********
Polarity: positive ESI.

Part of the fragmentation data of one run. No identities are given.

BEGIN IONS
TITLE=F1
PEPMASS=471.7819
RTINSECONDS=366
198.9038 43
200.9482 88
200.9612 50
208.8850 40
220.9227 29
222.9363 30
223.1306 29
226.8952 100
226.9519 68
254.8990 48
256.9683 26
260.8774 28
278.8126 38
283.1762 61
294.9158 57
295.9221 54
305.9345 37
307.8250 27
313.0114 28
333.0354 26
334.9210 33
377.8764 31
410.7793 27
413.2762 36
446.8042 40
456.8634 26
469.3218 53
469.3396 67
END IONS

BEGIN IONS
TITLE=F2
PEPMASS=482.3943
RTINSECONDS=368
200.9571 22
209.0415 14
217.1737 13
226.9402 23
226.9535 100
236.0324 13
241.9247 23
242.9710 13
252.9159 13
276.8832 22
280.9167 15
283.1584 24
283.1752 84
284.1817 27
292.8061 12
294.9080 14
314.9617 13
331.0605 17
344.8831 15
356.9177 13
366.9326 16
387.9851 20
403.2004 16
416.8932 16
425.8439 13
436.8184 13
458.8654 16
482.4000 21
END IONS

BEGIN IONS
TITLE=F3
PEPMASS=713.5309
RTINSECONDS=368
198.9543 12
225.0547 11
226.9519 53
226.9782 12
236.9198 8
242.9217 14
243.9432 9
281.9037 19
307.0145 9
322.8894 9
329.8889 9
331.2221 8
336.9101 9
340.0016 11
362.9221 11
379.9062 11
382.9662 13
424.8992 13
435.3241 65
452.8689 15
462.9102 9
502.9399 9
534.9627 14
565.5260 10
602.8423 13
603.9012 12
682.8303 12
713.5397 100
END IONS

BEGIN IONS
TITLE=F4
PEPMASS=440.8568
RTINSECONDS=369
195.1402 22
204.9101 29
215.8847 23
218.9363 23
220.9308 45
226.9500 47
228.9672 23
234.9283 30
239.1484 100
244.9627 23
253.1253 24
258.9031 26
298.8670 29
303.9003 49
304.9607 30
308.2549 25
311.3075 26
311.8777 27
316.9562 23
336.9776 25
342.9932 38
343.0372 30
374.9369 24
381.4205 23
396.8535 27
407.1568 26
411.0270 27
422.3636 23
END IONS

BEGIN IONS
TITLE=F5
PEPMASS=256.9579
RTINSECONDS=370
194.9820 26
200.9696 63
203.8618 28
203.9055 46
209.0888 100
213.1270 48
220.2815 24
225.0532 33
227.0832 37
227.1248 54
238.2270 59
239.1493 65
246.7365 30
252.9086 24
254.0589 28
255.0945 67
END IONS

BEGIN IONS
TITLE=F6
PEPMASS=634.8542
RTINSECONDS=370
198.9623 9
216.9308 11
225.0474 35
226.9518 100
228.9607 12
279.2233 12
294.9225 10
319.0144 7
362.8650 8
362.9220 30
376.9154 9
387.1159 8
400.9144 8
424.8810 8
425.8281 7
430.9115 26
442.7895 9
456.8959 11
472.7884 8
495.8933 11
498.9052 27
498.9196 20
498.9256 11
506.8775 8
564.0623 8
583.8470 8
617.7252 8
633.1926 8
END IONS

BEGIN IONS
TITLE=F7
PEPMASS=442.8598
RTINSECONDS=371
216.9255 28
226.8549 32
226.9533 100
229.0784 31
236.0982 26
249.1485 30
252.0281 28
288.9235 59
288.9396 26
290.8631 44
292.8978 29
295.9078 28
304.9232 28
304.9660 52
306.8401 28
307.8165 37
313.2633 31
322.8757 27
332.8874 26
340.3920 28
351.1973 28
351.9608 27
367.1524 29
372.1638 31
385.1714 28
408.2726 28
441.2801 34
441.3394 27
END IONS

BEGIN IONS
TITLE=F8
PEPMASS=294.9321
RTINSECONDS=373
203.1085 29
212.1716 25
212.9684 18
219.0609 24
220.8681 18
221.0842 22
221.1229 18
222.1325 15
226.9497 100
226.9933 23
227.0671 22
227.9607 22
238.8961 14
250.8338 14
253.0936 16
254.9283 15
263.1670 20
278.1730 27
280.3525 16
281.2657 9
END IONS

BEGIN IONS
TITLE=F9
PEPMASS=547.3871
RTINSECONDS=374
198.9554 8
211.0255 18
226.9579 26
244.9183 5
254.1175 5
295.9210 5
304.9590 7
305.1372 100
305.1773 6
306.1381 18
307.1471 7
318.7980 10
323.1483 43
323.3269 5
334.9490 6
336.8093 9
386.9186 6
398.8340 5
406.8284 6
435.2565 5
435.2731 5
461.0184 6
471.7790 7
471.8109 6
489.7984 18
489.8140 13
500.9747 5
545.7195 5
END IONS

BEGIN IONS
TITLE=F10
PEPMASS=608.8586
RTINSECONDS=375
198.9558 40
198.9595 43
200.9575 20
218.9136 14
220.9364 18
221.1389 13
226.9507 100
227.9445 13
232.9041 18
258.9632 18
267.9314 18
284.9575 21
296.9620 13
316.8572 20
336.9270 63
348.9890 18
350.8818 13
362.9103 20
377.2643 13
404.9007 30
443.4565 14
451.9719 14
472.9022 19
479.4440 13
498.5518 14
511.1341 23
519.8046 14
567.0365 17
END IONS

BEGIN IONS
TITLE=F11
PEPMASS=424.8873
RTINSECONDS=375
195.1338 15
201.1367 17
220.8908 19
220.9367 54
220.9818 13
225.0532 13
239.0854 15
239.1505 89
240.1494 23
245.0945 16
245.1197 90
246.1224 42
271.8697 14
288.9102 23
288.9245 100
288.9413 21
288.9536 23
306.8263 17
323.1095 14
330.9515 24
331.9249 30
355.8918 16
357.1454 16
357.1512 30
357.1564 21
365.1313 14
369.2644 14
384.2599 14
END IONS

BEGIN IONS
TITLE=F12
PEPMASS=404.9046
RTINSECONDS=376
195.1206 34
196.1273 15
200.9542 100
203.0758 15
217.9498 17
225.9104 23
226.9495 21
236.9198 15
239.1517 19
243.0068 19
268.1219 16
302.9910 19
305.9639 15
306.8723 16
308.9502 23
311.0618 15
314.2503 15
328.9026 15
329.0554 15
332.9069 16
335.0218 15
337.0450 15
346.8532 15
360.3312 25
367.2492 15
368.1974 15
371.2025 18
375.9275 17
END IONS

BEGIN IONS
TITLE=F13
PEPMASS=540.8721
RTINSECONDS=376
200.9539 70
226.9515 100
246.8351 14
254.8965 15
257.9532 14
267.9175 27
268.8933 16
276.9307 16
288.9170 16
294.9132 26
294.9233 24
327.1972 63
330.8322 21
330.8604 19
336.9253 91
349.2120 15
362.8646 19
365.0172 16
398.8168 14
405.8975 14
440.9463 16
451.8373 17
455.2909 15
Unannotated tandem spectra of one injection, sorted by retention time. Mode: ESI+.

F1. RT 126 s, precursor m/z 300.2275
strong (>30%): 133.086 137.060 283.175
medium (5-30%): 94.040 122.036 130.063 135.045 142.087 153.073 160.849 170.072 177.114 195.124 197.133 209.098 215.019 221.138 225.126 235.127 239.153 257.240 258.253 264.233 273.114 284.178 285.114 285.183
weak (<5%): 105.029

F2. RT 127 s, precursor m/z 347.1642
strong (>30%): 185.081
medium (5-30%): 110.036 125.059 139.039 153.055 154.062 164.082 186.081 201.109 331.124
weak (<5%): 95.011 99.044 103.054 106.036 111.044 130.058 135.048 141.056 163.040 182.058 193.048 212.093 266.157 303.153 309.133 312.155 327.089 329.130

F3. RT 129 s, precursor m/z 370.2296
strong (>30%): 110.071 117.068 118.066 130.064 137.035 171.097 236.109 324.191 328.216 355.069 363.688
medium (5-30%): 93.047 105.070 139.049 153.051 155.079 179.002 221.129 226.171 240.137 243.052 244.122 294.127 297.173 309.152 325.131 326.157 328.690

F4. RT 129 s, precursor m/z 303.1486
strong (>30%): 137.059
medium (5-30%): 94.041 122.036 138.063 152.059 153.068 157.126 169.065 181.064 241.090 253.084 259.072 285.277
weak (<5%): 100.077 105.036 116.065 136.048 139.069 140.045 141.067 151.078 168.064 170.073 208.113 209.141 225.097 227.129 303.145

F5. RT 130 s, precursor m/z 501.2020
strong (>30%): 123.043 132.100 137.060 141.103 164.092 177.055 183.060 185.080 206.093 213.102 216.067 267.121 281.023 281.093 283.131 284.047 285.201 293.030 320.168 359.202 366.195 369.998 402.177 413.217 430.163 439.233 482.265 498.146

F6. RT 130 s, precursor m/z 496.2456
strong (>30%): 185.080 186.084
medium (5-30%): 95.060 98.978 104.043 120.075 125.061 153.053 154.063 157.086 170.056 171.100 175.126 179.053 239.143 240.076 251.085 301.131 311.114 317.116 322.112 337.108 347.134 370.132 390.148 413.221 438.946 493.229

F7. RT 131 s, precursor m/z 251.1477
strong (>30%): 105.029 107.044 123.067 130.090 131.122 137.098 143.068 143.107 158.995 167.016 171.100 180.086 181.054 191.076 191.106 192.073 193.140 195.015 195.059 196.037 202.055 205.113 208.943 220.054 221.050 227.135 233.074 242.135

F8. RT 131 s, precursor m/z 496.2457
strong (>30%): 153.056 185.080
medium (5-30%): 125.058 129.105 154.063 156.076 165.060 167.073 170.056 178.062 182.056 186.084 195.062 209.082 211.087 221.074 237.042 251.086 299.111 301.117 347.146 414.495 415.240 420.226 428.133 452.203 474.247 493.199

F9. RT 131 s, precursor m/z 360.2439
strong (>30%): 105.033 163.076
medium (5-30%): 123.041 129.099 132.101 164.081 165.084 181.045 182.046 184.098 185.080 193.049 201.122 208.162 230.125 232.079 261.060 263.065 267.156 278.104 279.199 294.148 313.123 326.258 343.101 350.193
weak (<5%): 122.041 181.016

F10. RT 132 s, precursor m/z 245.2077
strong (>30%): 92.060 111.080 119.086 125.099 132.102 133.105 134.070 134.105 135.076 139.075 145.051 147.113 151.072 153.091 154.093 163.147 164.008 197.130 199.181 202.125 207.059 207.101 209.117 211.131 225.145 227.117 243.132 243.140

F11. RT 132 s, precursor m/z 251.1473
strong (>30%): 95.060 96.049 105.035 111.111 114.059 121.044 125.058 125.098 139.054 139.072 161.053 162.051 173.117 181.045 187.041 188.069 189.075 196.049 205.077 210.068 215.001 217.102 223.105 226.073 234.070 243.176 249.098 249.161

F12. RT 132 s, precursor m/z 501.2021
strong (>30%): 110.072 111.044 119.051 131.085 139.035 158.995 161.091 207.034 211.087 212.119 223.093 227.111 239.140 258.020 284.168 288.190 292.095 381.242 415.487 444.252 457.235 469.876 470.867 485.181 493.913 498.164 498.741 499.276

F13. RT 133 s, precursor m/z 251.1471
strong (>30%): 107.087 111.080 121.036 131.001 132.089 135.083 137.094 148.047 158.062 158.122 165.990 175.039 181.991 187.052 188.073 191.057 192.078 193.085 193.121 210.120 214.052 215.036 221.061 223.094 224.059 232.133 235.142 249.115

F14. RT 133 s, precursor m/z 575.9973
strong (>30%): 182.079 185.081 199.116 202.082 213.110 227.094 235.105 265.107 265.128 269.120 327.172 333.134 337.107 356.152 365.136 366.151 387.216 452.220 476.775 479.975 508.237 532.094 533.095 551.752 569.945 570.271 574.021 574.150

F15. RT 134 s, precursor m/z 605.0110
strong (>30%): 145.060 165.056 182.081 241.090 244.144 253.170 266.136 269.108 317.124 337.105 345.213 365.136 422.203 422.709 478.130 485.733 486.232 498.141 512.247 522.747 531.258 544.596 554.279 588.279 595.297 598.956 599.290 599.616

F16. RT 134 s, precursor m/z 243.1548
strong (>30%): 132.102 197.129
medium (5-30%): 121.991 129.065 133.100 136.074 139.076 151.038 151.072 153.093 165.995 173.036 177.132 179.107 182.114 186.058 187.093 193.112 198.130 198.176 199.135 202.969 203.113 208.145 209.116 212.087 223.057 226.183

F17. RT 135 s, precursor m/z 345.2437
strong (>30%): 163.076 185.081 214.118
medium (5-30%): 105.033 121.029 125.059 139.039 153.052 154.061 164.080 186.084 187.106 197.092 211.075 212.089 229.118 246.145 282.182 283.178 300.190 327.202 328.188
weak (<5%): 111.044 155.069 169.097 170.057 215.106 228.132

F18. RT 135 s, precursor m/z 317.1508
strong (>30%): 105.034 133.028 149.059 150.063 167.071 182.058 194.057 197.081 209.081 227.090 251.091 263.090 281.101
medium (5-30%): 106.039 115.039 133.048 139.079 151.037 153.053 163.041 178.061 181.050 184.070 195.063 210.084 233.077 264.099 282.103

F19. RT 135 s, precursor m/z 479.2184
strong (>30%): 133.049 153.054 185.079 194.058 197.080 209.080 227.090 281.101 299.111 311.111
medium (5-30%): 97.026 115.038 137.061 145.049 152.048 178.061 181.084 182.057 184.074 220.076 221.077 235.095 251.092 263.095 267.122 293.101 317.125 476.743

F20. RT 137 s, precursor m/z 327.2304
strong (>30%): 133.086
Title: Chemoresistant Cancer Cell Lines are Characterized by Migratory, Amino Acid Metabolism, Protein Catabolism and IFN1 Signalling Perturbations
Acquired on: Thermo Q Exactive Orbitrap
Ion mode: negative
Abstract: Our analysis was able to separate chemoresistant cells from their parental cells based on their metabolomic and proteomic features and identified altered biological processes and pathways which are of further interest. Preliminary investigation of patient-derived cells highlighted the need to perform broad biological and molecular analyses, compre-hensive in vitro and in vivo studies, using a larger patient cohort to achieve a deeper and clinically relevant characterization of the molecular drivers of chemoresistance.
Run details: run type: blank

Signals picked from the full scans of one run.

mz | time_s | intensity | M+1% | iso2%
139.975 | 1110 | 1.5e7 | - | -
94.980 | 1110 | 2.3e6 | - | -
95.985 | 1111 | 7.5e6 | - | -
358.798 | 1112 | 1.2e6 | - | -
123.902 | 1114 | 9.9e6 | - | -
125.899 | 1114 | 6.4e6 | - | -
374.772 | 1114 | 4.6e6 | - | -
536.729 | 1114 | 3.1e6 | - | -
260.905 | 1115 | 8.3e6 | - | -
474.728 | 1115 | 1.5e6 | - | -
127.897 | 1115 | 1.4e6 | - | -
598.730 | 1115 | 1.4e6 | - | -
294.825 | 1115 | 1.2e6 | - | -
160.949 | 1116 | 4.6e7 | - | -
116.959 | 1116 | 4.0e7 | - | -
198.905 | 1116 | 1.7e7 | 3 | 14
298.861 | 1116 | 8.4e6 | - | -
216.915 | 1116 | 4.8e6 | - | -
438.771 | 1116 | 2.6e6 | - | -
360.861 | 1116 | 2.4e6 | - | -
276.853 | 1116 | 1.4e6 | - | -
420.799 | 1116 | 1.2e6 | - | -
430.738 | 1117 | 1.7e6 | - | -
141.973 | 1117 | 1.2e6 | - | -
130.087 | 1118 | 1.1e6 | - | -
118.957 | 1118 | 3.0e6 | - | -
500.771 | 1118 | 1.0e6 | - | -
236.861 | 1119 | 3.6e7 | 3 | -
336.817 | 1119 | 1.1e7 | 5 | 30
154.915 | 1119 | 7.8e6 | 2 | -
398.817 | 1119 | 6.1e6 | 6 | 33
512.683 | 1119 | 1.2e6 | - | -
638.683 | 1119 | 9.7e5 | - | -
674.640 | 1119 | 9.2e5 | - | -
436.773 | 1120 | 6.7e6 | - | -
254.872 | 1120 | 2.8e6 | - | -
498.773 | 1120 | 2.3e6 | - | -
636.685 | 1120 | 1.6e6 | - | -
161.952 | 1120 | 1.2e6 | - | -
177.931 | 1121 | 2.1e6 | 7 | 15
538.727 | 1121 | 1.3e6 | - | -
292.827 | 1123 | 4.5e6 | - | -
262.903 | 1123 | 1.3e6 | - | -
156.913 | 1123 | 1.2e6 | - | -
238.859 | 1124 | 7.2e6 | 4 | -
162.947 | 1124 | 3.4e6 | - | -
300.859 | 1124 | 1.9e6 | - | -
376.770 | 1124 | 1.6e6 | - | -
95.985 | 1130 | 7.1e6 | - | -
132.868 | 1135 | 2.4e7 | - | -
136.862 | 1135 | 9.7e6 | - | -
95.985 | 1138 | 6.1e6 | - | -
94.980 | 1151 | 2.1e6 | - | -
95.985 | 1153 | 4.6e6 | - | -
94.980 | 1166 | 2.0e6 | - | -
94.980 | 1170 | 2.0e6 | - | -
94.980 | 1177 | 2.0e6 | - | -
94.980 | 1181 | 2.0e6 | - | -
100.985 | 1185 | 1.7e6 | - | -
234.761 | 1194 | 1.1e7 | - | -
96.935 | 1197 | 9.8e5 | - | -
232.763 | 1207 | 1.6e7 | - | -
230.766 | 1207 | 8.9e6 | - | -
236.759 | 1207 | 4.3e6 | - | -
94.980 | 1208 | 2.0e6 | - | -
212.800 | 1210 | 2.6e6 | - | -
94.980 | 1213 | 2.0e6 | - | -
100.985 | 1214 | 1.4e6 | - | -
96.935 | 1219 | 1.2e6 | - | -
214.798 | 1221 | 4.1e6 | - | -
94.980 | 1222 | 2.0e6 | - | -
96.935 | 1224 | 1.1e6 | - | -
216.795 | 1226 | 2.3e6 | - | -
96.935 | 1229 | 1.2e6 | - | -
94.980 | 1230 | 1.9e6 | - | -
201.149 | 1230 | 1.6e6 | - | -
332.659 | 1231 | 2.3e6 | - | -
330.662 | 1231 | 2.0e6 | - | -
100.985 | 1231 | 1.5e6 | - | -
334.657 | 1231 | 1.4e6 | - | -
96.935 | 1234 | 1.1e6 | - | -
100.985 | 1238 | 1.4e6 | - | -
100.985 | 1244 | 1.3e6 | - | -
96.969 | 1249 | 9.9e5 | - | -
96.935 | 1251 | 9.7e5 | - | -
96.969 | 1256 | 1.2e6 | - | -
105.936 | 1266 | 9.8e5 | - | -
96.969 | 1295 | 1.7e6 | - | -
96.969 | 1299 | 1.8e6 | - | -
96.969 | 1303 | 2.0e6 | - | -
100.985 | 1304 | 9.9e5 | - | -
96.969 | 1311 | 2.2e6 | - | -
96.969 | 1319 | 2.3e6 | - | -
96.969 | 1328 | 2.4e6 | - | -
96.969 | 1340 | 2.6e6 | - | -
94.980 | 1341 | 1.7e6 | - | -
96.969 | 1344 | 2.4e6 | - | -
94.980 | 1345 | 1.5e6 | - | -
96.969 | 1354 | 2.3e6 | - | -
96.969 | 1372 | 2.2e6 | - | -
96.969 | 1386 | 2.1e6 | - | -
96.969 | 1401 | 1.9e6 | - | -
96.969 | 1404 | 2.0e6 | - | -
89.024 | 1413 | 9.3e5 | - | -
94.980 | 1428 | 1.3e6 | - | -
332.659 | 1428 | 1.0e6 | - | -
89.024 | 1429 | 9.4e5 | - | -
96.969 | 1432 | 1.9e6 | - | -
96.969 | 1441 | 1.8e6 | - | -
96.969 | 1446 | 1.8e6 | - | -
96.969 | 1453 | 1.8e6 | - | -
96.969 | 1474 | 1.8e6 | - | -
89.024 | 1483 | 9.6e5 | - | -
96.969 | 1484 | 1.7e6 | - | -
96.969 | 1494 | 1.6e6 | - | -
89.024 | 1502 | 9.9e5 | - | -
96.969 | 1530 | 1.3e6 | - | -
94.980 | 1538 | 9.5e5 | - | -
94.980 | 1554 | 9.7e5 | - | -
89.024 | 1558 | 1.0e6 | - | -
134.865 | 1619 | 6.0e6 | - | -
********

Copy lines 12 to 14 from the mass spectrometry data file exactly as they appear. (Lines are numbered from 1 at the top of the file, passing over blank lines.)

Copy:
222.9363 30
223.1306 29
226.8952 100